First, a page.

NU Online News Service, May 23, 5:15 p.m. – Insurers and consumer groups are starting to react to the first draft of an interstate compact that could create a single point of filing for insurance products.

The regulators at the National Association of Insurance Commissioners, Kansas City, Mo., who developed the draft are hoping the NAIC will adopt the draft in September and present it to state legislatures in January 2003.

The American Council of Life Insurers, Washington, expressed support but urged that regulators add long-term care insurance.

NAIC officials said earlier this week that they left long-term care insurance out because of the fact that long-term care insurance is still delivered in different ways in different states.

But, if the compact does not include long-term care insurance, and the states adopt the compact verbatim, the legislatures would eventually have to amend the compact to include long-term care insurance, according to Patricia Parachini, the ACLI’s senior director-state relations.

Long-term care insurance is important as a financial planning tool, and it is close in nature to disability insurance, the ACLI says in a written comment submitted to the NAIC.

The ACLI says the compact draft raises questions about the treatment of life insurance and annuity products that provide accelerated benefits to pay for long-term care, the ACLI says.

The ACLI also wants the compact to give insurers the option of filing product forms through individual states or through the compact.

Additionally, Parachini recommended that the NAIC develop standards before 12 states, the number needed to make the compact operational, sign on. Waiting until there are 12 states, “puts us out a long time,” she says.

Bob Hunter, a consumer advocate representing the Consumer Federation of America, Washington, asked regulators why they think the product filing compact will hold together when other compacts haven’t worked.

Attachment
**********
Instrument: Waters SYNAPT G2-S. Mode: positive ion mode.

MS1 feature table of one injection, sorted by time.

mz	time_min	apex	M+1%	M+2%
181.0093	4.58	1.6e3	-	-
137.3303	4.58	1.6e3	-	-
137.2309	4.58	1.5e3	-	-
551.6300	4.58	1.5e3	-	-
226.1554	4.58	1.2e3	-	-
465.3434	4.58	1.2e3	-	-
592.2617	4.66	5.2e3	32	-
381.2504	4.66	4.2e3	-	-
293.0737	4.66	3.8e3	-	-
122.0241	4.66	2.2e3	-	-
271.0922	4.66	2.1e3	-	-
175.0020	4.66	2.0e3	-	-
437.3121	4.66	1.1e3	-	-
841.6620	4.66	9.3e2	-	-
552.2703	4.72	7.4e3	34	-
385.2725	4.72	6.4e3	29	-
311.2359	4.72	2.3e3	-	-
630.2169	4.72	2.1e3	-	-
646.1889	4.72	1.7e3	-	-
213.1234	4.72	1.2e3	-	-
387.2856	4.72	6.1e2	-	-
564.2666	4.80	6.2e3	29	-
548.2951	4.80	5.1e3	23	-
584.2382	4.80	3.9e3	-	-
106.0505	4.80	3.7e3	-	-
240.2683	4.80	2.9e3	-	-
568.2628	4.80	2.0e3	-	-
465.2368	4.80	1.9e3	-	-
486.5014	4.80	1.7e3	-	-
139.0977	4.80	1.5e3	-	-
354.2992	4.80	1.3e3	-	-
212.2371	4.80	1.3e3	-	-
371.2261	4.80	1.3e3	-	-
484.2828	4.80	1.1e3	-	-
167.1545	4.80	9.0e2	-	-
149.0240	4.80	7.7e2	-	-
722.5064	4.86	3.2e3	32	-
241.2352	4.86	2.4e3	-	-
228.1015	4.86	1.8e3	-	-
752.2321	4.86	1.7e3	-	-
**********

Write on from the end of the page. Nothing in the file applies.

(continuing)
Hunter’s question “goes to the heart of the political challenge of getting this done in the states,” says NAIC President Terri Vaughan.

Although the NAIC has not yet polled the states, states showed strong support for developing a compact draft at the NAIC’s spring meeting, Vaughan notes.

Birny Birnbaum, executive director with the Center for Economic Justice, Austin, Texas, says compact standards need to be examined to ensure that they adequately protect consumers.

Birnbaum also stresses the importance of establishing an interstate consumer advocate, because the new, centralized system would replace existing state filing processes. Failure to include an interstate consumer advocate provision would be a deal breaker for consumer advocates, he says.

Birnbaum adds that the NAIC will have to include protections to prevent creating a “revolving door.” Otherwise, he says, members of the compact’s commission or managing committee will take jobs in the industry or go to work for consumer organizations.

The point was also raised that creating the compact might require congressional action. Previously, NAIC officials said they believed no congressional action would be needed.

Some now say congressional action might be necessary to ensure that any disputes between compact states end up in a federal court, rather in a state court in one of the states involved in the dispute.